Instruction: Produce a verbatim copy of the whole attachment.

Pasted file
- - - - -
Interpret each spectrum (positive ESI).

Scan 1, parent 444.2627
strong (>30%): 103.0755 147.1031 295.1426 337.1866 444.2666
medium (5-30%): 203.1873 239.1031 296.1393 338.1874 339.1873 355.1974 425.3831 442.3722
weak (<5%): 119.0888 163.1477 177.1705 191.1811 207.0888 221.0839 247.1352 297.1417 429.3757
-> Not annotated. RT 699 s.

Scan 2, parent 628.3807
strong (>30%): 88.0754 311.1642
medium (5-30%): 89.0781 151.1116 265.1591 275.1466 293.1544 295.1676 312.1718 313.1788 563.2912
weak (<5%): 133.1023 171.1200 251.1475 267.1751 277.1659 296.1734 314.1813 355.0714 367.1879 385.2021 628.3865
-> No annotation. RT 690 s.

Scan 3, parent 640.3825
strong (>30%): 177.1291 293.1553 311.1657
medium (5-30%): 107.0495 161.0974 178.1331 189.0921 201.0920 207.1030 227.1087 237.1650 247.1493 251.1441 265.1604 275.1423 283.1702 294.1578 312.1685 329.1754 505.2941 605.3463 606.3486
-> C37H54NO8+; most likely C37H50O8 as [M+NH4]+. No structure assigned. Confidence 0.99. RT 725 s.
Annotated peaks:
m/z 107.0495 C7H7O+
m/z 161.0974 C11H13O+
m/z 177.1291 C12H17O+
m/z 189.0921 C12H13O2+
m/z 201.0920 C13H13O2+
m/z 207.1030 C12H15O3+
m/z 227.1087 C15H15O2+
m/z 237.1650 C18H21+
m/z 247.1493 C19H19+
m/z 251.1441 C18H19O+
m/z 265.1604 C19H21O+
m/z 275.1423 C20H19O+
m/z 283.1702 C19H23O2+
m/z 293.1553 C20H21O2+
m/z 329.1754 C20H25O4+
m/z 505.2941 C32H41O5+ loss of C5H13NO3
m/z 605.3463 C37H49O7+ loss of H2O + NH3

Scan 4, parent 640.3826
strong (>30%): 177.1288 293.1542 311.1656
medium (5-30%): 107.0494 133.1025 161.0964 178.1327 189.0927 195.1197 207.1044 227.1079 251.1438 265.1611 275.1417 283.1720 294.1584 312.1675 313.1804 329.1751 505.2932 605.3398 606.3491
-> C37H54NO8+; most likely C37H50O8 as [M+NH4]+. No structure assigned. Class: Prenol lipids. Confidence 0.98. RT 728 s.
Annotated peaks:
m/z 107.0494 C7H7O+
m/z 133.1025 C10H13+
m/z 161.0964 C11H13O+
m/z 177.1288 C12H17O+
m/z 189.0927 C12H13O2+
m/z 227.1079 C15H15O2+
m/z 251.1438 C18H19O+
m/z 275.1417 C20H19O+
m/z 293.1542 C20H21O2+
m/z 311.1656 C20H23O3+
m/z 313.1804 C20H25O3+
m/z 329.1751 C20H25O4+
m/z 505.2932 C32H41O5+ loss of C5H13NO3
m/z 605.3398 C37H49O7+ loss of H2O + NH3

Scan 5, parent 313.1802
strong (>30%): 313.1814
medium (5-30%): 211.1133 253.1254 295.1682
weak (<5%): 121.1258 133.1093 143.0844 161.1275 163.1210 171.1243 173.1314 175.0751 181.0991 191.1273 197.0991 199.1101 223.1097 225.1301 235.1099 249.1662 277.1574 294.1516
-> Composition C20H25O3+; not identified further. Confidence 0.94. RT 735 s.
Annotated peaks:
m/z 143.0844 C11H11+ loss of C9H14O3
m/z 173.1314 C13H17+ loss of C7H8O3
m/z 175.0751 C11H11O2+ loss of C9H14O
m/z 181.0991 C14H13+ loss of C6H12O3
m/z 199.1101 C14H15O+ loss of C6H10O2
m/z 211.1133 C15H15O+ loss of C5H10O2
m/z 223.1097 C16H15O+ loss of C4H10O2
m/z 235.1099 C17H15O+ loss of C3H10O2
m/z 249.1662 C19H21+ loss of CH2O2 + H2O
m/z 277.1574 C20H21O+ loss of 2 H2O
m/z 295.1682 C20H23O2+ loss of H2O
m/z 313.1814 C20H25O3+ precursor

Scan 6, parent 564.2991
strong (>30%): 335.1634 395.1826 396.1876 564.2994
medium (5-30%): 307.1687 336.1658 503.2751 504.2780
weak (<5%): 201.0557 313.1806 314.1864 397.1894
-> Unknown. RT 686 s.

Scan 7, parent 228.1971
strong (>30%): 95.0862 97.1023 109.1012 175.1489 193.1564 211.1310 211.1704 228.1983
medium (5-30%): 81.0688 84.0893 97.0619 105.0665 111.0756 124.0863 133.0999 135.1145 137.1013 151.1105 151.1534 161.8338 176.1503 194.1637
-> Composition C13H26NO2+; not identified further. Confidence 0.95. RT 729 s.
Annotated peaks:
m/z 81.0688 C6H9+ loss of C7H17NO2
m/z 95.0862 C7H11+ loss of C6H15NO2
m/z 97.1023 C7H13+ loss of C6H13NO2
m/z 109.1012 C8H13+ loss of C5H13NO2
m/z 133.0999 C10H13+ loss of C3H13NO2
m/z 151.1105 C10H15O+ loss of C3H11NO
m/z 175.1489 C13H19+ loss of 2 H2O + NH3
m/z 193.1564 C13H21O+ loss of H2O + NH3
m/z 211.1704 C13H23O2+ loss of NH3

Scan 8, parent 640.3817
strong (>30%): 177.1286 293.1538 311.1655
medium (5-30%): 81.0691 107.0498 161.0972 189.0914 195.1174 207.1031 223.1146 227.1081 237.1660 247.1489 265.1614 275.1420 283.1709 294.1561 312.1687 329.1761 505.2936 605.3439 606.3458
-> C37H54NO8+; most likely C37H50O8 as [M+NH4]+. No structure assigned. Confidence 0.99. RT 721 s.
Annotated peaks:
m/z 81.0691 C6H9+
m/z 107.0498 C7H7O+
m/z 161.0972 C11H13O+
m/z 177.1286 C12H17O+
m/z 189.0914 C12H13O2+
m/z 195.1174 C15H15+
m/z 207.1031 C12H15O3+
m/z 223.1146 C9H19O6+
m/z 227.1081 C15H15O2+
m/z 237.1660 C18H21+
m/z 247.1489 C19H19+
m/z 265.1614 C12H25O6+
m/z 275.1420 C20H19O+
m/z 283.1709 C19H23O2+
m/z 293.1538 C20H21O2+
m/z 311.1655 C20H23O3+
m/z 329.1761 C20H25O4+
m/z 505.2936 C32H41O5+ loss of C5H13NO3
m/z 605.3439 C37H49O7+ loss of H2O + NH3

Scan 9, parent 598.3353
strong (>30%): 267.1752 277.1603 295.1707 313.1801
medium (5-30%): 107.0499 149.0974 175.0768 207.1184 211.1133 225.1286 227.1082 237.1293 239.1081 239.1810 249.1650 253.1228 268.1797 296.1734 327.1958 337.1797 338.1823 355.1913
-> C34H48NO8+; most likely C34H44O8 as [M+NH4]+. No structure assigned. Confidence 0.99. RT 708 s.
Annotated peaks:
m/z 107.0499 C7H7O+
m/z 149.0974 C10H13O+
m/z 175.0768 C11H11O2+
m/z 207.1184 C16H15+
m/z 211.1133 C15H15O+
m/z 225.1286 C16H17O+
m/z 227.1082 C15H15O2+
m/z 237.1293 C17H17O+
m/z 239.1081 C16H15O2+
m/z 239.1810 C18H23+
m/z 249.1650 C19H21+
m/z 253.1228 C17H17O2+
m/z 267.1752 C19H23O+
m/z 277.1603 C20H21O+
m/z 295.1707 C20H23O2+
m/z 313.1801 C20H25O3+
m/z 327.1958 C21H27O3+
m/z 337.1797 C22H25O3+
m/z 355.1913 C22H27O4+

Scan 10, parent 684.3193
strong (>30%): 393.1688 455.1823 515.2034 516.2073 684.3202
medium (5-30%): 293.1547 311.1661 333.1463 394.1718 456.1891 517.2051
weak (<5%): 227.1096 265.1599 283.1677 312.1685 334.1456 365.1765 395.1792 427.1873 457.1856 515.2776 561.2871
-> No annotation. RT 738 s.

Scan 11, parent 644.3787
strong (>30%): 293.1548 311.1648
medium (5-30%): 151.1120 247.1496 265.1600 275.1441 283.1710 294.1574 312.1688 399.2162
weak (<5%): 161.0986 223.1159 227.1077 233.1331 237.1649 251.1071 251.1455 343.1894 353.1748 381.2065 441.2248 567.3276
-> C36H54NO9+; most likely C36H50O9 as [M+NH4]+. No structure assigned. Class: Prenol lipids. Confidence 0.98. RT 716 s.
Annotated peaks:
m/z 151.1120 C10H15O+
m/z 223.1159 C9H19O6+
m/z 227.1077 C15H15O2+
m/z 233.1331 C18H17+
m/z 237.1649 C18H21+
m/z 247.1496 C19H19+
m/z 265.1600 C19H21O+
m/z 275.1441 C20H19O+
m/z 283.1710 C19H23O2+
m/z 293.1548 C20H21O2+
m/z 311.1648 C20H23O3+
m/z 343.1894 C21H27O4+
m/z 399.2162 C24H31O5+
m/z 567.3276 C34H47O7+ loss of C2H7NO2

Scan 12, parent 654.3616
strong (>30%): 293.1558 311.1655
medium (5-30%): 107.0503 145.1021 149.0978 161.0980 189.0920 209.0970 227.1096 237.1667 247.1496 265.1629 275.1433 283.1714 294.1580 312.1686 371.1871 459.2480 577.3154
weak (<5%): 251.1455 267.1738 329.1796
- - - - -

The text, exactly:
Interpret each spectrum (positive ESI).

Scan 1, parent 444.2627
strong (>30%): 103.0755 147.1031 295.1426 337.1866 444.2666
medium (5-30%): 203.1873 239.1031 296.1393 338.1874 339.1873 355.1974 425.3831 442.3722
weak (<5%): 119.0888 163.1477 177.1705 191.1811 207.0888 221.0839 247.1352 297.1417 429.3757
-> Not annotated. RT 699 s.

Scan 2, parent 628.3807
strong (>30%): 88.0754 311.1642
medium (5-30%): 89.0781 151.1116 265.1591 275.1466 293.1544 295.1676 312.1718 313.1788 563.2912
weak (<5%): 133.1023 171.1200 251.1475 267.1751 277.1659 296.1734 314.1813 355.0714 367.1879 385.2021 628.3865
-> No annotation. RT 690 s.

Scan 3, parent 640.3825
strong (>30%): 177.1291 293.1553 311.1657
medium (5-30%): 107.0495 161.0974 178.1331 189.0921 201.0920 207.1030 227.1087 237.1650 247.1493 251.1441 265.1604 275.1423 283.1702 294.1578 312.1685 329.1754 505.2941 605.3463 606.3486
-> C37H54NO8+; most likely C37H50O8 as [M+NH4]+. No structure assigned. Confidence 0.99. RT 725 s.
Annotated peaks:
m/z 107.0495 C7H7O+
m/z 161.0974 C11H13O+
m/z 177.1291 C12H17O+
m/z 189.0921 C12H13O2+
m/z 201.0920 C13H13O2+
m/z 207.1030 C12H15O3+
m/z 227.1087 C15H15O2+
m/z 237.1650 C18H21+
m/z 247.1493 C19H19+
m/z 251.1441 C18H19O+
m/z 265.1604 C19H21O+
m/z 275.1423 C20H19O+
m/z 283.1702 C19H23O2+
m/z 293.1553 C20H21O2+
m/z 329.1754 C20H25O4+
m/z 505.2941 C32H41O5+ loss of C5H13NO3
m/z 605.3463 C37H49O7+ loss of H2O + NH3

Scan 4, parent 640.3826
strong (>30%): 177.1288 293.1542 311.1656
medium (5-30%): 107.0494 133.1025 161.0964 178.1327 189.0927 195.1197 207.1044 227.1079 251.1438 265.1611 275.1417 283.1720 294.1584 312.1675 313.1804 329.1751 505.2932 605.3398 606.3491
-> C37H54NO8+; most likely C37H50O8 as [M+NH4]+. No structure assigned. Class: Prenol lipids. Confidence 0.98. RT 728 s.
Annotated peaks:
m/z 107.0494 C7H7O+
m/z 133.1025 C10H13+
m/z 161.0964 C11H13O+
m/z 177.1288 C12H17O+
m/z 189.0927 C12H13O2+
m/z 227.1079 C15H15O2+
m/z 251.1438 C18H19O+
m/z 275.1417 C20H19O+
m/z 293.1542 C20H21O2+
m/z 311.1656 C20H23O3+
m/z 313.1804 C20H25O3+
m/z 329.1751 C20H25O4+
m/z 505.2932 C32H41O5+ loss of C5H13NO3
m/z 605.3398 C37H49O7+ loss of H2O + NH3

Scan 5, parent 313.1802
strong (>30%): 313.1814
medium (5-30%): 211.1133 253.1254 295.1682
weak (<5%): 121.1258 133.1093 143.0844 161.1275 163.1210 171.1243 173.1314 175.0751 181.0991 191.1273 197.0991 199.1101 223.1097 225.1301 235.1099 249.1662 277.1574 294.1516
-> Composition C20H25O3+; not identified further. Confidence 0.94. RT 735 s.
Annotated peaks:
m/z 143.0844 C11H11+ loss of C9H14O3
m/z 173.1314 C13H17+ loss of C7H8O3
m/z 175.0751 C11H11O2+ loss of C9H14O
m/z 181.0991 C14H13+ loss of C6H12O3
m/z 199.1101 C14H15O+ loss of C6H10O2
m/z 211.1133 C15H15O+ loss of C5H10O2
m/z 223.1097 C16H15O+ loss of C4H10O2
m/z 235.1099 C17H15O+ loss of C3H10O2
m/z 249.1662 C19H21+ loss of CH2O2 + H2O
m/z 277.1574 C20H21O+ loss of 2 H2O
m/z 295.1682 C20H23O2+ loss of H2O
m/z 313.1814 C20H25O3+ precursor

Scan 6, parent 564.2991
strong (>30%): 335.1634 395.1826 396.1876 564.2994
medium (5-30%): 307.1687 336.1658 503.2751 504.2780
weak (<5%): 201.0557 313.1806 314.1864 397.1894
-> Unknown. RT 686 s.

Scan 7, parent 228.1971
strong (>30%): 95.0862 97.1023 109.1012 175.1489 193.1564 211.1310 211.1704 228.1983
medium (5-30%): 81.0688 84.0893 97.0619 105.0665 111.0756 124.0863 133.0999 135.1145 137.1013 151.1105 151.1534 161.8338 176.1503 194.1637
-> Composition C13H26NO2+; not identified further. Confidence 0.95. RT 729 s.
Annotated peaks:
m/z 81.0688 C6H9+ loss of C7H17NO2
m/z 95.0862 C7H11+ loss of C6H15NO2
m/z 97.1023 C7H13+ loss of C6H13NO2
m/z 109.1012 C8H13+ loss of C5H13NO2
m/z 133.0999 C10H13+ loss of C3H13NO2
m/z 151.1105 C10H15O+ loss of C3H11NO
m/z 175.1489 C13H19+ loss of 2 H2O + NH3
m/z 193.1564 C13H21O+ loss of H2O + NH3
m/z 211.1704 C13H23O2+ loss of NH3

Scan 8, parent 640.3817
strong (>30%): 177.1286 293.1538 311.1655
medium (5-30%): 81.0691 107.0498 161.0972 189.0914 195.1174 207.1031 223.1146 227.1081 237.1660 247.1489 265.1614 275.1420 283.1709 294.1561 312.1687 329.1761 505.2936 605.3439 606.3458
-> C37H54NO8+; most likely C37H50O8 as [M+NH4]+. No structure assigned. Confidence 0.99. RT 721 s.
Annotated peaks:
m/z 81.0691 C6H9+
m/z 107.0498 C7H7O+
m/z 161.0972 C11H13O+
m/z 177.1286 C12H17O+
m/z 189.0914 C12H13O2+
m/z 195.1174 C15H15+
m/z 207.1031 C12H15O3+
m/z 223.1146 C9H19O6+
m/z 227.1081 C15H15O2+
m/z 237.1660 C18H21+
m/z 247.1489 C19H19+
m/z 265.1614 C12H25O6+
m/z 275.1420 C20H19O+
m/z 283.1709 C19H23O2+
m/z 293.1538 C20H21O2+
m/z 311.1655 C20H23O3+
m/z 329.1761 C20H25O4+
m/z 505.2936 C32H41O5+ loss of C5H13NO3
m/z 605.3439 C37H49O7+ loss of H2O + NH3

Scan 9, parent 598.3353
strong (>30%): 267.1752 277.1603 295.1707 313.1801
medium (5-30%): 107.0499 149.0974 175.0768 207.1184 211.1133 225.1286 227.1082 237.1293 239.1081 239.1810 249.1650 253.1228 268.1797 296.1734 327.1958 337.1797 338.1823 355.1913
-> C34H48NO8+; most likely C34H44O8 as [M+NH4]+. No structure assigned. Confidence 0.99. RT 708 s.
Annotated peaks:
m/z 107.0499 C7H7O+
m/z 149.0974 C10H13O+
m/z 175.0768 C11H11O2+
m/z 207.1184 C16H15+
m/z 211.1133 C15H15O+
m/z 225.1286 C16H17O+
m/z 227.1082 C15H15O2+
m/z 237.1293 C17H17O+
m/z 239.1081 C16H15O2+
m/z 239.1810 C18H23+
m/z 249.1650 C19H21+
m/z 253.1228 C17H17O2+
m/z 267.1752 C19H23O+
m/z 277.1603 C20H21O+
m/z 295.1707 C20H23O2+
m/z 313.1801 C20H25O3+
m/z 327.1958 C21H27O3+
m/z 337.1797 C22H25O3+
m/z 355.1913 C22H27O4+

Scan 10, parent 684.3193
strong (>30%): 393.1688 455.1823 515.2034 516.2073 684.3202
medium (5-30%): 293.1547 311.1661 333.1463 394.1718 456.1891 517.2051
weak (<5%): 227.1096 265.1599 283.1677 312.1685 334.1456 365.1765 395.1792 427.1873 457.1856 515.2776 561.2871
-> No annotation. RT 738 s.

Scan 11, parent 644.3787
strong (>30%): 293.1548 311.1648
medium (5-30%): 151.1120 247.1496 265.1600 275.1441 283.1710 294.1574 312.1688 399.2162
weak (<5%): 161.0986 223.1159 227.1077 233.1331 237.1649 251.1071 251.1455 343.1894 353.1748 381.2065 441.2248 567.3276
-> C36H54NO9+; most likely C36H50O9 as [M+NH4]+. No structure assigned. Class: Prenol lipids. Confidence 0.98. RT 716 s.
Annotated peaks:
m/z 151.1120 C10H15O+
m/z 223.1159 C9H19O6+
m/z 227.1077 C15H15O2+
m/z 233.1331 C18H17+
m/z 237.1649 C18H21+
m/z 247.1496 C19H19+
m/z 265.1600 C19H21O+
m/z 275.1441 C20H19O+
m/z 283.1710 C19H23O2+
m/z 293.1548 C20H21O2+
m/z 311.1648 C20H23O3+
m/z 343.1894 C21H27O4+
m/z 399.2162 C24H31O5+
m/z 567.3276 C34H47O7+ loss of C2H7NO2

Scan 12, parent 654.3616
strong (>30%): 293.1558 311.1655
medium (5-30%): 107.0503 145.1021 149.0978 161.0980 189.0920 209.0970 227.1096 237.1667 247.1496 265.1629 275.1433 283.1714 294.1580 312.1686 371.1871 459.2480 577.3154
weak (<5%): 251.1455 267.1738 329.1796